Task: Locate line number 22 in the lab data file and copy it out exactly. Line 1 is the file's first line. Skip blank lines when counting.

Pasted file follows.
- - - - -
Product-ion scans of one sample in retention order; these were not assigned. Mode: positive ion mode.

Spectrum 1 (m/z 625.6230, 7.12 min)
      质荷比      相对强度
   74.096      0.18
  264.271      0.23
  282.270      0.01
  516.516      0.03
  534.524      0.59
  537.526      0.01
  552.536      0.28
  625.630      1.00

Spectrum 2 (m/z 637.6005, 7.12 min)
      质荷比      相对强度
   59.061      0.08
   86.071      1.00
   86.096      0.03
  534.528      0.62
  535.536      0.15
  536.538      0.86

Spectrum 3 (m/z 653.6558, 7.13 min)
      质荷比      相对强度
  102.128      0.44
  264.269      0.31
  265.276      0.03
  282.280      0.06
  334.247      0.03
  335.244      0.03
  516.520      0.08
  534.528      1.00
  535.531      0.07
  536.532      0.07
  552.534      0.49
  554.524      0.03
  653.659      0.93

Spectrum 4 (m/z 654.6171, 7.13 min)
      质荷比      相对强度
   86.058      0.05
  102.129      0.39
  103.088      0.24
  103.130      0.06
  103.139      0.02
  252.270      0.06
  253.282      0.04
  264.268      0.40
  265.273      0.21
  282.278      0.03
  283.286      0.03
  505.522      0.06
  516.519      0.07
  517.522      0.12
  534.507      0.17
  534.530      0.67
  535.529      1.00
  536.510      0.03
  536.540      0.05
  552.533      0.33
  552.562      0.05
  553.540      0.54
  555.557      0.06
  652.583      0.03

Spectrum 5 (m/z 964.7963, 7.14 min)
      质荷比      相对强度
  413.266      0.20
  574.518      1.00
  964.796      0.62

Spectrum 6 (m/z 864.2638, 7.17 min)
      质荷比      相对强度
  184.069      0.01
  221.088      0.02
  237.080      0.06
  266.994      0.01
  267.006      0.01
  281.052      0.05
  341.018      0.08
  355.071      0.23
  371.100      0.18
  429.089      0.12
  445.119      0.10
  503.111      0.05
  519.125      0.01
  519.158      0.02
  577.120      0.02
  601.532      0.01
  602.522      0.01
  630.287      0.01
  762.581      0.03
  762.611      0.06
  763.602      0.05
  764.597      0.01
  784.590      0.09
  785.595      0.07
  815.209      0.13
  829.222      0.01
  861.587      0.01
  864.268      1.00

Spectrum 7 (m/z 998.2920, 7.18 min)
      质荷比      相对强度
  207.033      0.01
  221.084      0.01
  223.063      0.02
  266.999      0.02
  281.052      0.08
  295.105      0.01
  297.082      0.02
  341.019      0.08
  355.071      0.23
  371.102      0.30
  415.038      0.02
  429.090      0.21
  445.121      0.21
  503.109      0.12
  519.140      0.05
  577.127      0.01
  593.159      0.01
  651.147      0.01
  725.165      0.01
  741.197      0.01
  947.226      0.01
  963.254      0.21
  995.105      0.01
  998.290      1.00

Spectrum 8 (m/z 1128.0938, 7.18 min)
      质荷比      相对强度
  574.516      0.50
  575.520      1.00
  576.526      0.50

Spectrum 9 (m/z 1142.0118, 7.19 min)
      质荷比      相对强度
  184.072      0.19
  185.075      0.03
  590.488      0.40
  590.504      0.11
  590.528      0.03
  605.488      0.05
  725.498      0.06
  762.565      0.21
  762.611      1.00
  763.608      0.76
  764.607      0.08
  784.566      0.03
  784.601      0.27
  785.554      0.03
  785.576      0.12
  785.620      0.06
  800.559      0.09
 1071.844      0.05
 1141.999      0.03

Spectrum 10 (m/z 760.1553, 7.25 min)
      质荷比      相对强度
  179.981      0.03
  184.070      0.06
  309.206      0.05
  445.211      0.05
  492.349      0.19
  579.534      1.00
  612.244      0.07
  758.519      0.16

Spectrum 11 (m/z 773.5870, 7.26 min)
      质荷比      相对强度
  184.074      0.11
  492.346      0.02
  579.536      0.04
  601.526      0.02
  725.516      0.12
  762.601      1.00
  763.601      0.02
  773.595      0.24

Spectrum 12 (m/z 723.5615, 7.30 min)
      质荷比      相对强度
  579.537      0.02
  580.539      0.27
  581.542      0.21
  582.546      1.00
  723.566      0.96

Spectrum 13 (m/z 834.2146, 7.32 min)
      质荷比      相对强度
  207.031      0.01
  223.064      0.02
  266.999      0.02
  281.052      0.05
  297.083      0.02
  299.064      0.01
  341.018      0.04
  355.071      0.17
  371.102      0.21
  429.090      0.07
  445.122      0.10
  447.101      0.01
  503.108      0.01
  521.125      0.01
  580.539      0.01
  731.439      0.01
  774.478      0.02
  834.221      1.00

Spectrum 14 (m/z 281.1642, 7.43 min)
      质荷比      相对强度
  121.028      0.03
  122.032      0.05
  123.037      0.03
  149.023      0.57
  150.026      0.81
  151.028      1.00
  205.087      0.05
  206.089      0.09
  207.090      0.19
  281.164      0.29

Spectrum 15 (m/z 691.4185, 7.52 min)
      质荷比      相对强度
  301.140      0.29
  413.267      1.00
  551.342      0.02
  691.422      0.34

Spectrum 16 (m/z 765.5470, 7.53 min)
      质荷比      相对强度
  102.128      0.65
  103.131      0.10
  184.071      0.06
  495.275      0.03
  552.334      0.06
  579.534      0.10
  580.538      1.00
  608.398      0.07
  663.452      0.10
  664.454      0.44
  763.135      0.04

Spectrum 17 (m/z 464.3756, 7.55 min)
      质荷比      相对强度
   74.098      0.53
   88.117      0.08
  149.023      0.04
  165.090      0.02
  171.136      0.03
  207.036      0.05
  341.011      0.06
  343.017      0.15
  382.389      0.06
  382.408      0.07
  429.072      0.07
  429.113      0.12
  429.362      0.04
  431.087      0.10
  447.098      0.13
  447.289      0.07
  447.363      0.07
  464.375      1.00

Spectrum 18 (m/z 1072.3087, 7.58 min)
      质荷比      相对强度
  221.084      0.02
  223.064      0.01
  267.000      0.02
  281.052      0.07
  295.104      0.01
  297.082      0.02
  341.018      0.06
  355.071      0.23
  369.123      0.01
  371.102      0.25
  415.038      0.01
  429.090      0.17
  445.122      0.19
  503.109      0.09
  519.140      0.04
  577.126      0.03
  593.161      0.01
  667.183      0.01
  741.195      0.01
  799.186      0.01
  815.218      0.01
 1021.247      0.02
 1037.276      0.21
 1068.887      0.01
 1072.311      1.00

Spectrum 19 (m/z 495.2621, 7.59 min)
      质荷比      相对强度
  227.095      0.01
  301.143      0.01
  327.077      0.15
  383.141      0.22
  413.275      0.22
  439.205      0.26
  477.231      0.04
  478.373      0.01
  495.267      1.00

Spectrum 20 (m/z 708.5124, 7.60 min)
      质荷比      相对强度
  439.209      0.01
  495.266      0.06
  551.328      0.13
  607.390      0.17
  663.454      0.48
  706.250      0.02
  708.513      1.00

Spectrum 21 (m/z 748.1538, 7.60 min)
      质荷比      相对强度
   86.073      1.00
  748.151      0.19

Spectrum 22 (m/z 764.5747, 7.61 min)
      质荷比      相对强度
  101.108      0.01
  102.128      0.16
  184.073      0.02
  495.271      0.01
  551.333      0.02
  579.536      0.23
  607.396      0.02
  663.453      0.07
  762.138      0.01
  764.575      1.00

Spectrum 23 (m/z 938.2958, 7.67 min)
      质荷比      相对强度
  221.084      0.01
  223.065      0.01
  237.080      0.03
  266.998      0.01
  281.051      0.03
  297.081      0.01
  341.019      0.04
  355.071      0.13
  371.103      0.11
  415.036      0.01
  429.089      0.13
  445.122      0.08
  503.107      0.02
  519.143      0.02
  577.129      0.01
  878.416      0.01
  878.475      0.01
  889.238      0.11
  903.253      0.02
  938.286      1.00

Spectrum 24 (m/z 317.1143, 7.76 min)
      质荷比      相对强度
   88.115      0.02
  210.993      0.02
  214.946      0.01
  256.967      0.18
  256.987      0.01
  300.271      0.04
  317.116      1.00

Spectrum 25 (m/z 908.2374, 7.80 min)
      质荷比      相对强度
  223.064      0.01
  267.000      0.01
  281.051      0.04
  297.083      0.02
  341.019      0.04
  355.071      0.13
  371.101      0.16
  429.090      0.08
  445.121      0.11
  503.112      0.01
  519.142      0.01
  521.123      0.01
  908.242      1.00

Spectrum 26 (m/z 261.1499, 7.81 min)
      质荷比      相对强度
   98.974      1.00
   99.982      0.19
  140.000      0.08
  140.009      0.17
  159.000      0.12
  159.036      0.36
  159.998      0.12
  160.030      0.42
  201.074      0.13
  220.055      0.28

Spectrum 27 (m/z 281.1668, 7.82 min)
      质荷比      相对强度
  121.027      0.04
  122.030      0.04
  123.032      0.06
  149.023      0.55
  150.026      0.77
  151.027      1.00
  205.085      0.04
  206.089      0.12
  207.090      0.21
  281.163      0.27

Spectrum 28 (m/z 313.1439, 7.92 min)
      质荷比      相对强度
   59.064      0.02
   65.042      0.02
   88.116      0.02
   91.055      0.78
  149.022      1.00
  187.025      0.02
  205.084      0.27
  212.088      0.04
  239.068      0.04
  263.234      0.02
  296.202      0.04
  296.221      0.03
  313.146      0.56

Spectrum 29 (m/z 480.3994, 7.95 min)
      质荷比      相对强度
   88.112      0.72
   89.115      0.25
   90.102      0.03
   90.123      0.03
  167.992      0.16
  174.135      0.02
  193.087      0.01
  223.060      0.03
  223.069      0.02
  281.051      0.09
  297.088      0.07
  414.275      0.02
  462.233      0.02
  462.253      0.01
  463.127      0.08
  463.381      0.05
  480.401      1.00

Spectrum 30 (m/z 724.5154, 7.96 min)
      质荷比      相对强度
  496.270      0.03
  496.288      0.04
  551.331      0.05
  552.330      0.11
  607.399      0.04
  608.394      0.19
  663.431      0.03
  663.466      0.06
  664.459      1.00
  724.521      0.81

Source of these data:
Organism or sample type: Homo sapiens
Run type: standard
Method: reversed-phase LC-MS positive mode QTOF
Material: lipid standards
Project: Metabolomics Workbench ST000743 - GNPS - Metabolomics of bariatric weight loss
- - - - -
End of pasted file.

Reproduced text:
  102.128      0.44